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ASN Wikibase Occurrence # 245597
Last updated: 13 January 2021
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Time:19:00 LT
Type:Silhouette image of generic AT76 model; specific model in this crash may look slightly different
ATR 72-600 (72-212A)
Owner/operator:Virgin Australia Airlines
Registration: VH-VPJ
C/n / msn: 1169
Fatalities:Fatalities: 0 / Occupants: 55
Other fatalities:0
Aircraft damage: None
Location:Canberra Airport (CBR/YSCB) -   Australia
Phase: Take off
Nature:Passenger - Scheduled
Departure airport:Canberra Airport, ACT (CBR/YSCB)
Destination airport:Sydney-Kingsford Smith International Airport, NSW (SYD/YSSY)
Investigating agency: ATSB
On the evening of 25 September 2019, the flight crew of an ATR 72 aircraft, registered VH-VPJ and operated by Virgin Australia Airlines, received a clearance to line‑up on runway 35 from intersection ‘Golf’ at Canberra Airport, Australia. While taxiing to the runway, the flight crew inadvertently lined-up on runway 30. Almost immediately after commencing the take-off roll, and at about the same time air traffic control instructed them to ‘stop’, the flight crew rejected the take‑off. The aircraft was re‑positioned for a departure from runway 35.
The ATSB found that the flight crew elected to depart from intersection ‘Golf’ for runway 35. Due to the close proximity of the aircraft’s parking bay to the ‘Golf’ runway holding point, the selection of this intersection reduced the distance, and therefore the amount of time available for the flight crew to complete their pre-departure checks. After passing through the holding point, the captain taxied the aircraft onto runway 30, following the lead-on lights for that runway, while the first officer’s attention was focussed on completing procedures and checklists. This likely resulted in the flight crew having reduced awareness of the runway environment and aircraft orientation.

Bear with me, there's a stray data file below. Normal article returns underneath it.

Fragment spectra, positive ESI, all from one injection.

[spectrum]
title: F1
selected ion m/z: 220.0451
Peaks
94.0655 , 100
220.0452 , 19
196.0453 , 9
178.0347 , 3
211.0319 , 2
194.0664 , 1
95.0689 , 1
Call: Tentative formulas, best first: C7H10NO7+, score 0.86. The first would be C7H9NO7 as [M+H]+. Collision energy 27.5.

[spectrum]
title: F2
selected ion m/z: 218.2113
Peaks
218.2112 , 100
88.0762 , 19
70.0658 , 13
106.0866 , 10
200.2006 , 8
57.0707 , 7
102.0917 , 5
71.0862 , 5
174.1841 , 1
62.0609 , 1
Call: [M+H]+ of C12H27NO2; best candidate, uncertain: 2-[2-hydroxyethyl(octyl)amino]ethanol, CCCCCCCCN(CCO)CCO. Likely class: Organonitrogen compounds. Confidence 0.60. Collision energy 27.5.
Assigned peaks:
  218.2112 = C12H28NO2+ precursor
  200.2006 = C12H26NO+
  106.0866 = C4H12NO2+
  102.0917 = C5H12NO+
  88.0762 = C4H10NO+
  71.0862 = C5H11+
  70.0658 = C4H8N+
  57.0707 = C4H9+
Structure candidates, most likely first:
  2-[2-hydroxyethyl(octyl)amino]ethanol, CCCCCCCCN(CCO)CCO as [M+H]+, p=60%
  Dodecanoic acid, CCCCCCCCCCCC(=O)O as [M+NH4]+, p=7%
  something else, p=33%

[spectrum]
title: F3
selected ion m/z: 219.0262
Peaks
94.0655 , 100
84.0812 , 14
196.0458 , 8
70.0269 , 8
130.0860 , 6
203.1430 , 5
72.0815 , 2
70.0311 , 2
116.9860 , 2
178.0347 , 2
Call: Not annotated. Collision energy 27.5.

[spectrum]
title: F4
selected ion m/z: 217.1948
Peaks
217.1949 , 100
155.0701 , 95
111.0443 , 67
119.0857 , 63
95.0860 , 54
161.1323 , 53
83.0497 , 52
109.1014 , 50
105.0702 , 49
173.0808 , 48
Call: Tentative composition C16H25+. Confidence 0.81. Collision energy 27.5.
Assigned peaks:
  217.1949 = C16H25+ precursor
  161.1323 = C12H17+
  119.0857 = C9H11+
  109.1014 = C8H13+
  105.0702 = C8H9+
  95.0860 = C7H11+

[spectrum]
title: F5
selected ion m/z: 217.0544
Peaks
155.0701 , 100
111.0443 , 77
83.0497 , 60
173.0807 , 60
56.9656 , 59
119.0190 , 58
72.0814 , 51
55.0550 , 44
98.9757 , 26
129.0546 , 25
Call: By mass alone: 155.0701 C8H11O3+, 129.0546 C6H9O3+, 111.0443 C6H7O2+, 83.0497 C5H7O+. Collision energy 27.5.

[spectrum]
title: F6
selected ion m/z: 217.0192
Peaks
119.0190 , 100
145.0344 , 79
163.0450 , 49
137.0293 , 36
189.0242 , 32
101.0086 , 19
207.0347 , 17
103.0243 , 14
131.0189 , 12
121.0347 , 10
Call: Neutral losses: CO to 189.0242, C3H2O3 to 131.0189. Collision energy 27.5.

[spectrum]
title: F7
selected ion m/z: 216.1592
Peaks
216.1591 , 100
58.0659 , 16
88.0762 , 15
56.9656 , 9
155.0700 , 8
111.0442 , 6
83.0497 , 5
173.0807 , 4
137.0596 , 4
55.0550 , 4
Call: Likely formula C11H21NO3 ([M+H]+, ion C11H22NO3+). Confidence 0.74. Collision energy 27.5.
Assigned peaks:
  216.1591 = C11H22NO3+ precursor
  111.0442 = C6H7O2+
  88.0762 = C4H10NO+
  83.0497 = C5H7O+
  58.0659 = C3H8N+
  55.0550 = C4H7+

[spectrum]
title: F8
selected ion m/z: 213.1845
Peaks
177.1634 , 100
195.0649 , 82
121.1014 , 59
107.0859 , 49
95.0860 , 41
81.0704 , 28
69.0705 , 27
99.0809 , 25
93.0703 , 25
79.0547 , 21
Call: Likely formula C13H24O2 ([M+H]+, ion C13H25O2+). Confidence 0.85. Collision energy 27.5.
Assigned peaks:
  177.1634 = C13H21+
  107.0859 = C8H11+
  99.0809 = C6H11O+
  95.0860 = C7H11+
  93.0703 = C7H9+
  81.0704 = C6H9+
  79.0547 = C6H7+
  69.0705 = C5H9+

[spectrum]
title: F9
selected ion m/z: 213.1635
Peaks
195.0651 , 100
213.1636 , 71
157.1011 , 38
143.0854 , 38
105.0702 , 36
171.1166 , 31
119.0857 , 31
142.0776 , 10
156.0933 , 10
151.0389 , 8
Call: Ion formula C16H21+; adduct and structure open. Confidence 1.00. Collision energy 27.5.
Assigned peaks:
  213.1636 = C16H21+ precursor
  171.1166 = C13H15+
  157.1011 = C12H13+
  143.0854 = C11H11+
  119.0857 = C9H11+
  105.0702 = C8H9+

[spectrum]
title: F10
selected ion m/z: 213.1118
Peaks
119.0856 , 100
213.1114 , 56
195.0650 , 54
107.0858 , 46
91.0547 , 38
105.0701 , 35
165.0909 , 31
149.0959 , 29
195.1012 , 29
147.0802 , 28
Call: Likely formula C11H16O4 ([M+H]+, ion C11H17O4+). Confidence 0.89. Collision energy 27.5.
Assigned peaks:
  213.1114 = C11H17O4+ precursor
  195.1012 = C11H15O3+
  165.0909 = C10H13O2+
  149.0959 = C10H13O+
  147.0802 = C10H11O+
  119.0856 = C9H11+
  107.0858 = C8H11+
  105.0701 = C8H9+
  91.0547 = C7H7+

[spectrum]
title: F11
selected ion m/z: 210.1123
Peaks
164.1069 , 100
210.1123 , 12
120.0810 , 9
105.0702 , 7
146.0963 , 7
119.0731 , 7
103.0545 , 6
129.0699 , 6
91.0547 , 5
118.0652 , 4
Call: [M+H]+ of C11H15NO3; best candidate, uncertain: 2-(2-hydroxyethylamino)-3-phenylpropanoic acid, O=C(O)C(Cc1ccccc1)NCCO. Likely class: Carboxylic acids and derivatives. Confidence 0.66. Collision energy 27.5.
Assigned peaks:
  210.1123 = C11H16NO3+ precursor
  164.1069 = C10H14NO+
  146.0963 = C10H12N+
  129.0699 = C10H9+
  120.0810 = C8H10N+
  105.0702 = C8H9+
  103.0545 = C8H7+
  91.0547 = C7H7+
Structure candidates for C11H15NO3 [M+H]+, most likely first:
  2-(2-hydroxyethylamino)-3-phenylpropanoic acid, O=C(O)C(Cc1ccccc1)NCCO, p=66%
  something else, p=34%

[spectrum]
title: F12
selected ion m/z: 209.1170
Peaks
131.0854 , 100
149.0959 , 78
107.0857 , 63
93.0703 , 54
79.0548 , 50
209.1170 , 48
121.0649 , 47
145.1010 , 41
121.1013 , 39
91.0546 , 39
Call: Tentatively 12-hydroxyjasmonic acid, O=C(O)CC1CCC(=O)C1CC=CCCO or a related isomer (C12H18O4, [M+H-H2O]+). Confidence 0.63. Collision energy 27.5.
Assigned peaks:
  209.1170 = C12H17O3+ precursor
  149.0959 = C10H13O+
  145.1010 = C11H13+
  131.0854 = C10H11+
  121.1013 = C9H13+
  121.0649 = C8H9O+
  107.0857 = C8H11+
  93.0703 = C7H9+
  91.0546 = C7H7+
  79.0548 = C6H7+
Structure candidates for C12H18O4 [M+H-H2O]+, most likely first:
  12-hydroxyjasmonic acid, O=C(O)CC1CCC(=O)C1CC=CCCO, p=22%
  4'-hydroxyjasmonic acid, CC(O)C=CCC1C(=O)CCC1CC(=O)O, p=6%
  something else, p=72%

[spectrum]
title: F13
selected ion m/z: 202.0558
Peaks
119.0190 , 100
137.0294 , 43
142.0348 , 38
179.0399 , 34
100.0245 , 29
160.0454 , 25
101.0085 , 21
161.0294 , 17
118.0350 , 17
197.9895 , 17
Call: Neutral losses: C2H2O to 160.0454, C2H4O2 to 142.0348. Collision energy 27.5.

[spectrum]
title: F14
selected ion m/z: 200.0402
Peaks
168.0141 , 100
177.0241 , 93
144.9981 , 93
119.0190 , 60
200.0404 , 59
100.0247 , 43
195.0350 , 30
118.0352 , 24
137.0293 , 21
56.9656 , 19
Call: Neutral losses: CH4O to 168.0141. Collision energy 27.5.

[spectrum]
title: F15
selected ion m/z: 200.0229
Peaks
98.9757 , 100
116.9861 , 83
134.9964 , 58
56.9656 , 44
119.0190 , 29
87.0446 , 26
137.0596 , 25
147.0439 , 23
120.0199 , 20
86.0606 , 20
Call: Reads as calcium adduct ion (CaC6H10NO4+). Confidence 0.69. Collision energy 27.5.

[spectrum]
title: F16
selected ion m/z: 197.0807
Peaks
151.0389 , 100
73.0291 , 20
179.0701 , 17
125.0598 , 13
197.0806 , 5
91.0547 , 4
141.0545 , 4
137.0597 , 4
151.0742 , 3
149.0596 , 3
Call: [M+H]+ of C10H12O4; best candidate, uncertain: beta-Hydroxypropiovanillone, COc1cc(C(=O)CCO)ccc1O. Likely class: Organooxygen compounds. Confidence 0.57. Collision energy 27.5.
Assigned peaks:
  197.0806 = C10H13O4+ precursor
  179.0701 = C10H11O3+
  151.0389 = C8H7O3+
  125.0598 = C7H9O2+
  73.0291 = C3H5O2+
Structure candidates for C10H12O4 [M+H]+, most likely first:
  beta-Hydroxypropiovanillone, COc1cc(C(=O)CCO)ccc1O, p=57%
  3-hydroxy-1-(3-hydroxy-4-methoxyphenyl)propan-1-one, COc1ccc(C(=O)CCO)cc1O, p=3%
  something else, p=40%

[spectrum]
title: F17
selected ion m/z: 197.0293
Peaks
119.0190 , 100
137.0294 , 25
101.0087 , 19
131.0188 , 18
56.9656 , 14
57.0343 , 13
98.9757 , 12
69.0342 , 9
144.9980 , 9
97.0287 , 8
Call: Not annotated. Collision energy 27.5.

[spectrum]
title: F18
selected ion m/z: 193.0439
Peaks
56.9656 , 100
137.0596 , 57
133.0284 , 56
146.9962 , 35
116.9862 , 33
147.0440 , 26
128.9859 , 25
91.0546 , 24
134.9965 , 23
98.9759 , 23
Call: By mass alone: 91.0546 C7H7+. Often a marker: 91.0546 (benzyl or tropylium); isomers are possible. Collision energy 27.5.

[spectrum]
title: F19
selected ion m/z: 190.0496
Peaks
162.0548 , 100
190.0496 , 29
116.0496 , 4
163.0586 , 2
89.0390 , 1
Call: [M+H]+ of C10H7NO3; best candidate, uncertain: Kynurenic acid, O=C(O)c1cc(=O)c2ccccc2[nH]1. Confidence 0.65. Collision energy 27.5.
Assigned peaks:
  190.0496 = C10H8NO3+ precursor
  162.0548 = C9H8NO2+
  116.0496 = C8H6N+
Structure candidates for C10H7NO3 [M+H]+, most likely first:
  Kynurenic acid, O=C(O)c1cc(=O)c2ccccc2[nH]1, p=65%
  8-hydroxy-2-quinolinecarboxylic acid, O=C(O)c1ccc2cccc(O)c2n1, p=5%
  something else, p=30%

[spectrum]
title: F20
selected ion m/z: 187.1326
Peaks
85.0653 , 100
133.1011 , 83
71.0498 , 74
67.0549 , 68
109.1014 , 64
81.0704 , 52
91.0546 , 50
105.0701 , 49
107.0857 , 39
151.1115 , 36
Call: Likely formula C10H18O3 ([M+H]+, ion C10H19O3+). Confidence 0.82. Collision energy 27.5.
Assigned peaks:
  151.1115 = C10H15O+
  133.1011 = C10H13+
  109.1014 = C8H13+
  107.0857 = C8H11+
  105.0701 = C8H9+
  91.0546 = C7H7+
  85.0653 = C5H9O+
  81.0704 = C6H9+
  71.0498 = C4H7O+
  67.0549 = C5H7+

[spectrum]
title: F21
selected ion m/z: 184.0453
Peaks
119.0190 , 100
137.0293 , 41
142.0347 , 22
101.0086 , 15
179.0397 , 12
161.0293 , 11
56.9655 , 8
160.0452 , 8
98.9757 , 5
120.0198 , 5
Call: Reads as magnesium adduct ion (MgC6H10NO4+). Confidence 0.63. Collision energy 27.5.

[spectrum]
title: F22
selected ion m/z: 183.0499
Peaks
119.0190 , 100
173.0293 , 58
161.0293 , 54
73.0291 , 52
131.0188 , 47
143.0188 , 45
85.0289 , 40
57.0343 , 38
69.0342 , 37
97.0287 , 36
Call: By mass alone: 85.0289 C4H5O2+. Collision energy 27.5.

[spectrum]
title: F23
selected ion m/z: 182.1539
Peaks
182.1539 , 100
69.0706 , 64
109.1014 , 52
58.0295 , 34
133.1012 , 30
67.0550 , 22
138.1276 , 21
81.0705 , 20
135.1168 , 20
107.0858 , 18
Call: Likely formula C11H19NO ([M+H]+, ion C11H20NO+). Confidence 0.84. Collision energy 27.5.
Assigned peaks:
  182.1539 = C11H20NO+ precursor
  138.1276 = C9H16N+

The lead-on lights to runway 30 were active with the taxiway lighting and the lead-on lights to runway 35 were activated when the holding point stop bar at intersection ‘Golf’ was turned off by air traffic control. Therefore, both runway lead-on lights were active. This increased the risk of an aircraft being manoeuvred onto the incorrect runway, particularly at night and/or in low visibility conditions. In this case, the captain, who recalled being focused on the lead-on lights, followed the first set of lights that led to runway 30.
The ATSB also established that Virgin Australia Airlines’ ATR72 Before take-off procedure did not specify when ‘ready [for take-off]’ was to be communicated to air traffic control. This increased the risk of procedures and checklists being completed while the aircraft was taxiing onto the runway, at a time when monitoring was critical. Virgin Australia Airlines’ procedures applicable to all the aircraft in their fleet did not include a runway verification check using external cues, including runway markings, signs and/or lights.



Accident investigation:
Investigating agency: ATSB
Status: Investigation completed
Duration: 1 year and 2 months
Download report: Final report


Photo of VH-VPJ courtesy

Brisbane (YBBN / BNE)
31 January 2016; (c) Peter Gates

Figure: ATSB

Revision history:

13-Dec-2020 13:48 harro Added
13-Dec-2020 13:51 harro Updated [Photo]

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